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Finally, something journalists and bloggers might agree on. “Citizen journalist” phrase should go 6/9/07

Posted by Steve Boriss in Citizen journalism.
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Martin Stabe finds and Jeff Jarvis (thankfully) translates an article in which German Newspaper Publishers Association President Helmut Heinen irritatingly claims that phrases like “citizen journalist” are fraudulent because regular citizens cannot produce real “journalism.” Well, if he’s going to be that way about it, I don’t really care for that phrase either. “Citizen journalist” implies that the truly legitimate position is “journalist” with the adjective “citizen” used as a qualifier to diminish status, as in Vice President, Lieutenant Colonel, or Assistant Professor. Come to think of it, “Citizen journalist” sounds like a phrase invented by a mainstream journalist — one who clings to the belief that, in the future, journalists will still hold the same, lofty status they enjoy today, but just with the additional burden of using, taming, and managing a swarm of pesky news “wanna-bees.” Maybe it’s time for news bloggers to take responsibility for naming their own specialty — ideally one that would distinguish them from social bloggers on one hand and mainstream journalists on the other. If they continue to let Old Media-types like Herr Heinen assign them a name, no doubt he’ll come up with something, but Jeff Jarvis might want to do us the favor of sparing us its translation.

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1. Technology News | Venture Capital, Startups, Silicon Valley, Web 2.0 Tech - 6/9/07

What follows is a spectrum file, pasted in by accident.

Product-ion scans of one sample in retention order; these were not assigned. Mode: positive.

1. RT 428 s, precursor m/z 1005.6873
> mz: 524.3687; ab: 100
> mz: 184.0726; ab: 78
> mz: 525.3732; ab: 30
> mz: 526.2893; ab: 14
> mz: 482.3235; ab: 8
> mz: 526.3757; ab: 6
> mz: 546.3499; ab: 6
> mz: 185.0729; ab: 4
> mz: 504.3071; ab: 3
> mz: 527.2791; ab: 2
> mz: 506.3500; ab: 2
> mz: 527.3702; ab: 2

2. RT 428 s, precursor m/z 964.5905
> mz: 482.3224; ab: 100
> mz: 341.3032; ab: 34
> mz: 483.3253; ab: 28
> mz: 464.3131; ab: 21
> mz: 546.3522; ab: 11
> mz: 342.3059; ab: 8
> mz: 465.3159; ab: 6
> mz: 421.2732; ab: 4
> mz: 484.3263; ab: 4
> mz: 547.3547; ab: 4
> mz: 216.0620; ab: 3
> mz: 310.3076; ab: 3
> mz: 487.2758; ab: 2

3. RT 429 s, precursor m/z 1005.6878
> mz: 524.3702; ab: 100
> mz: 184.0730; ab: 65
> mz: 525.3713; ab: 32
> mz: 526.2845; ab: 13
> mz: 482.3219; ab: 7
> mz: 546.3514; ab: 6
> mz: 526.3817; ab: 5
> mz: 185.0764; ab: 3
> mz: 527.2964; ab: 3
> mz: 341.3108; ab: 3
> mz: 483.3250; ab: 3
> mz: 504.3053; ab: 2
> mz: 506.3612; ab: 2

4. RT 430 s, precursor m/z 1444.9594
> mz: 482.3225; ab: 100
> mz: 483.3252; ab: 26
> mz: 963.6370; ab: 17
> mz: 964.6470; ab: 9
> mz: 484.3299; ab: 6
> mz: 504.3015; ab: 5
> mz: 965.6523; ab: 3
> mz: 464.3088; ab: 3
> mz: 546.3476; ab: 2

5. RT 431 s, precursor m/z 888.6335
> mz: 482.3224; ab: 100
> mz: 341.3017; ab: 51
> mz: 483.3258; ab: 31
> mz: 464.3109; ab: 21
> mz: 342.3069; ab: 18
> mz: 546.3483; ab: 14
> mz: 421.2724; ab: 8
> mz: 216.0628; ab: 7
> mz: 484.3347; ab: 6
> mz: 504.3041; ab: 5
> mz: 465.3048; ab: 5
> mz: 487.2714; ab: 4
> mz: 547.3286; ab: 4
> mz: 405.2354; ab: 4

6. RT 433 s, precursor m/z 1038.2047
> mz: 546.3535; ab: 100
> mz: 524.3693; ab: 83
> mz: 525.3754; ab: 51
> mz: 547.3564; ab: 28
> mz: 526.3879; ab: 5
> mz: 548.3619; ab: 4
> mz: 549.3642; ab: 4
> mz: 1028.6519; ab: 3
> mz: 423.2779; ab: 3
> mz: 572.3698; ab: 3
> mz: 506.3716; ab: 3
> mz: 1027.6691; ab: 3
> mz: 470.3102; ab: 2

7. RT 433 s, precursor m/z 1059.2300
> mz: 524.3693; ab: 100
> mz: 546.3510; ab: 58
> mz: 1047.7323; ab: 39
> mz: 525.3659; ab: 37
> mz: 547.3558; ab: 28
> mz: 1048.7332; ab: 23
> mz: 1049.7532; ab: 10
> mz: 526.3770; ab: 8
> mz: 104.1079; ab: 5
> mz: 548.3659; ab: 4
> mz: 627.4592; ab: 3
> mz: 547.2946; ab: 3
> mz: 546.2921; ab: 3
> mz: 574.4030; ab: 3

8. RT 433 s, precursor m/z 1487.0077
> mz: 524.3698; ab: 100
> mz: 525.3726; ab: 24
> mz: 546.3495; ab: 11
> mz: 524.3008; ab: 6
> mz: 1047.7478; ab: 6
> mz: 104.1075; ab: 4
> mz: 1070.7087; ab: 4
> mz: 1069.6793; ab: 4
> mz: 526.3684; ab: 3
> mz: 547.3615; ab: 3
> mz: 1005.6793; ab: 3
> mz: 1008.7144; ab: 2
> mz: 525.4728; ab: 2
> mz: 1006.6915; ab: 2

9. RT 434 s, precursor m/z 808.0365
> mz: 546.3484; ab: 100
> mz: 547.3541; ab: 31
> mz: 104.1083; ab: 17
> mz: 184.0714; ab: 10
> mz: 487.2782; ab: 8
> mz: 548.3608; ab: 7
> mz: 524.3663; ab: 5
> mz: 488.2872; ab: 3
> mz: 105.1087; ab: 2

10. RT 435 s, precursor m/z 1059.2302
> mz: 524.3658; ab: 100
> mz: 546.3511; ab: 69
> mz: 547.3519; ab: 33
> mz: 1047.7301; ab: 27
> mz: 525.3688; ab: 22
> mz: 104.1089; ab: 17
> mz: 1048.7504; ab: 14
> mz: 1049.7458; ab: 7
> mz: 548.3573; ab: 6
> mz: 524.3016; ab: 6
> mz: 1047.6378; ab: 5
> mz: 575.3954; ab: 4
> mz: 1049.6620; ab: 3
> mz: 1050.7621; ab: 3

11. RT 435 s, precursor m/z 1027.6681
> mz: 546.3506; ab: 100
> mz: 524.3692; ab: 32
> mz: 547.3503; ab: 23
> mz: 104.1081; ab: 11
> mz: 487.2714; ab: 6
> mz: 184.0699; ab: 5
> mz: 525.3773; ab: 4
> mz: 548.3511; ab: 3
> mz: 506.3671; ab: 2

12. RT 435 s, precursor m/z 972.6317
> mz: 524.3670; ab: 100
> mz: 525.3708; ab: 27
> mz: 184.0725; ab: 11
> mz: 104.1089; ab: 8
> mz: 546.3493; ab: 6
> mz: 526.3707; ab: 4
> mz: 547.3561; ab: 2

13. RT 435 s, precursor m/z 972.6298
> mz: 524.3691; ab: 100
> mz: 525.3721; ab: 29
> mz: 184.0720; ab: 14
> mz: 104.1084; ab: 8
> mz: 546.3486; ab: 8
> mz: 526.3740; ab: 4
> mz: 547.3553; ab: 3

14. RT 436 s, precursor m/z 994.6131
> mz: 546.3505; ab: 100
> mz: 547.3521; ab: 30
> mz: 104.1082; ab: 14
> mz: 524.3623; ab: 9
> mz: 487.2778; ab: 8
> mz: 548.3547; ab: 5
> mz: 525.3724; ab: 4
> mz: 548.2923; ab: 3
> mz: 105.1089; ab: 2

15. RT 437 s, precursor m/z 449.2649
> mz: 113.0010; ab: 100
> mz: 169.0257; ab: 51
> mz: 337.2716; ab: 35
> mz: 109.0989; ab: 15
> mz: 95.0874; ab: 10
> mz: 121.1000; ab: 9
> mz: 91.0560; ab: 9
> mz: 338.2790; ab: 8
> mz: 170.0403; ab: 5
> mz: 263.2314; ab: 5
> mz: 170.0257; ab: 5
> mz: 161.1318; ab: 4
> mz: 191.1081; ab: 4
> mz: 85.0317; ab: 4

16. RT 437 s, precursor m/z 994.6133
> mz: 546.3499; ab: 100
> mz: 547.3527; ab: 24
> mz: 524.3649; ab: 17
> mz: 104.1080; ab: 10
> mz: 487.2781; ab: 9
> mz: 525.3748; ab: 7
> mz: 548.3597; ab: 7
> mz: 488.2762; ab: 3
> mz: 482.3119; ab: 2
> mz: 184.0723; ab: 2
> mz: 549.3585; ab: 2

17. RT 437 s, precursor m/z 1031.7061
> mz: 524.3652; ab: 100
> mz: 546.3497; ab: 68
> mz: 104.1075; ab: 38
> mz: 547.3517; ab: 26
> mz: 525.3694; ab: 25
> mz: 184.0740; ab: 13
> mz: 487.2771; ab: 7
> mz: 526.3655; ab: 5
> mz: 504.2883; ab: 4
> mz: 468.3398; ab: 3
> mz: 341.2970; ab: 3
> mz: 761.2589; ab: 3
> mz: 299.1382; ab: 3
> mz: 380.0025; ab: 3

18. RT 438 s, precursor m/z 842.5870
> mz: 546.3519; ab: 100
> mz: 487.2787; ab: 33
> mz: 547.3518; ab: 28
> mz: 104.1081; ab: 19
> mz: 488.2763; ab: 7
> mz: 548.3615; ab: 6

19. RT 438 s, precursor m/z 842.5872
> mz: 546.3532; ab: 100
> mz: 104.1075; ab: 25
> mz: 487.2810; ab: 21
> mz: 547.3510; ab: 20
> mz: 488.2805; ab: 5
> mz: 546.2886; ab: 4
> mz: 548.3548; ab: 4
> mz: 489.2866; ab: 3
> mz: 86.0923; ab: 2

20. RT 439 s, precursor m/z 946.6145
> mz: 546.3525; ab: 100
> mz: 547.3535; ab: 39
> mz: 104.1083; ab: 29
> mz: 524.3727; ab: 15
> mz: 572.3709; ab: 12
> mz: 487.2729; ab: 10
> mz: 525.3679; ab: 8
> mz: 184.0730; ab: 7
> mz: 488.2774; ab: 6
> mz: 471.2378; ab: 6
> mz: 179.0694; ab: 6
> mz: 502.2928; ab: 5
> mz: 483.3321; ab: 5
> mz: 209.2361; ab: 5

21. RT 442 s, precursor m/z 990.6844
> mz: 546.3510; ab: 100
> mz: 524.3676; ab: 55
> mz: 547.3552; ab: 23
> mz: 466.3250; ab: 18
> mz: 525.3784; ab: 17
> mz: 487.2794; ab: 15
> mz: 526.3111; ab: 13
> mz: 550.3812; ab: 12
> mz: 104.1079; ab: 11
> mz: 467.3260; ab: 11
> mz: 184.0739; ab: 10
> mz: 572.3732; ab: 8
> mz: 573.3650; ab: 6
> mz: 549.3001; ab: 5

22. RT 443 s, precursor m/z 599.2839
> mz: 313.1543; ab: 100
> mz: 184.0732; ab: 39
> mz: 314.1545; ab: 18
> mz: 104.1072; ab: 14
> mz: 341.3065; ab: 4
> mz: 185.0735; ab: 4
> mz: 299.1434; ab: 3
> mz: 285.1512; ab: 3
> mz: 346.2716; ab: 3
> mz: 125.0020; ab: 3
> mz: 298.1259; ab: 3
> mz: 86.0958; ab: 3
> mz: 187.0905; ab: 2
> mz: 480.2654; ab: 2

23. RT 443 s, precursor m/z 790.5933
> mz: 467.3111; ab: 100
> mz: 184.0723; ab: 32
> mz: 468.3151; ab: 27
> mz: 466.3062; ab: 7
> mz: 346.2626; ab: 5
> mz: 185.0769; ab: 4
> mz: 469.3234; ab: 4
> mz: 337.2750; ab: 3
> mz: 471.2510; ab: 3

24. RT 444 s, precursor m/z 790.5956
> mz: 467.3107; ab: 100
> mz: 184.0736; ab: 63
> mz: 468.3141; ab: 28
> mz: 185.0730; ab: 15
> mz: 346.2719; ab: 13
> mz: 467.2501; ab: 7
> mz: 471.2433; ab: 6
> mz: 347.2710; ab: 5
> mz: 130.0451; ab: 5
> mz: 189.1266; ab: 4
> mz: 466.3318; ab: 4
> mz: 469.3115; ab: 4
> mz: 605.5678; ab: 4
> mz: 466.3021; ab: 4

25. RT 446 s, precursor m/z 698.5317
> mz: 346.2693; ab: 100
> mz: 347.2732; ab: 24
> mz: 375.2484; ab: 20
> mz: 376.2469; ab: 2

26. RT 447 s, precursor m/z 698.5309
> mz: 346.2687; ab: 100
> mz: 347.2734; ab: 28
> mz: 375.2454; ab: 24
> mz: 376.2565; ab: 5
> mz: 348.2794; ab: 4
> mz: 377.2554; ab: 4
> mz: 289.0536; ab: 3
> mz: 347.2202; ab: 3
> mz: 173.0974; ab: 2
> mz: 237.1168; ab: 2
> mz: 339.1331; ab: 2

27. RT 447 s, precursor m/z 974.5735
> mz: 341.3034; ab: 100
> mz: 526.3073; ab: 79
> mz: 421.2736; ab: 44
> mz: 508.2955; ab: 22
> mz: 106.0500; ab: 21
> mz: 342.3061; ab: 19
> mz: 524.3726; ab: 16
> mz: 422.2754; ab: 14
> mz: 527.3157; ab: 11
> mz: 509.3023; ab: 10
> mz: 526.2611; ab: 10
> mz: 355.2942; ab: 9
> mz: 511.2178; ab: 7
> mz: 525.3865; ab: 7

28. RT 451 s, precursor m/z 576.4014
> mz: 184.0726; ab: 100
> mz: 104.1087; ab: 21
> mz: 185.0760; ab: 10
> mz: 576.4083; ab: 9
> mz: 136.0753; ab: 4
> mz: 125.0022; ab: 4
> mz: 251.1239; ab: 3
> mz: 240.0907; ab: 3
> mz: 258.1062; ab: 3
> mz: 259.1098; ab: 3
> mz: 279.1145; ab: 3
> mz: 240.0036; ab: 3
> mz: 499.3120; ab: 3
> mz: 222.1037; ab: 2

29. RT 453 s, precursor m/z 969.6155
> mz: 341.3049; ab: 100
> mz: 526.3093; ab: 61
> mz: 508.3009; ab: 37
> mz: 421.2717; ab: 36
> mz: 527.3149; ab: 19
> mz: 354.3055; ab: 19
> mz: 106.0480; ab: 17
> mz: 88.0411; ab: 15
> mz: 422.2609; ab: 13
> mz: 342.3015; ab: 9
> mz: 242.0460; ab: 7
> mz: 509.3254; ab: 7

[…] Source:The Future of News Martin Stabe finds and Jeff Jarvis (thankfully) translates an article in which German Newspaper Publishers Association President Helmut Heinen irritatingly claims that phrases like “citizen journalist” are fraudulent because regular citizens cannot produce real “journalism.” Well, if he’s going to be that way about it, I don’t really care for that phrase either. […] Share and Enjoy: These icons link to social bookmarking sites where readers can share and discover new web pages. […]

2. Martin Stabe » links for 2007-06-09 - 6/9/07

[…] The Future of News: Finally, something journalists and bloggers might agree on. “Citizen journalis… Steve Boriss: “’Citizen journalist’ implies that the truly legitimate position is ‘journalist’ with the adjective ‘citizen’ used as a qualifier to diminish status, as in Vice President” (tags: citizenJournalism) […]

3. Clyde Bentley - 7/9/07

The movement in the U.S. started as “open source journalism.” Both the Northwest News and MyMissourian used that term in 2003-2004. The popular press liked “citizen journalism” so it entered the vernacular. The problem now is less the term itself than the lack of something appropriate to replace it.

It is really not that bad, however, if you go back to the roots of the term “journalism.” Blogging is almost by definition journal-writing. And “citizen” has the alternative meaning as “not a person in authority.” Police use it in that sense all the time (“citizen down!” or “we have a citizen report…”).

Perhaps instead of dwelling on the traditional definitions of “journalism,” we should look at the impact of non-tradition “journalism-like-mass and/or niche communication through written, video, audio or electronic media authored by persons who are not in the media industry nor earn their living via their communication skills.”

Aw, hell. Let’s shorten it to “citizen journalism.”

Check our angle out at http://thecyberbrains.com

4. Steve Boriss - 7/9/07

Clyde, This issue of the word “journalism” is pretty interesting. Apparently, the root “jour” comes from some languages where it translates to “day,” which if you overthink it is no longer the appropriate time interval for those who work on the Internet. The word “citizen” is also interesting, as America’s colonial printers were really citizens and printers first, and journalists last, if at all.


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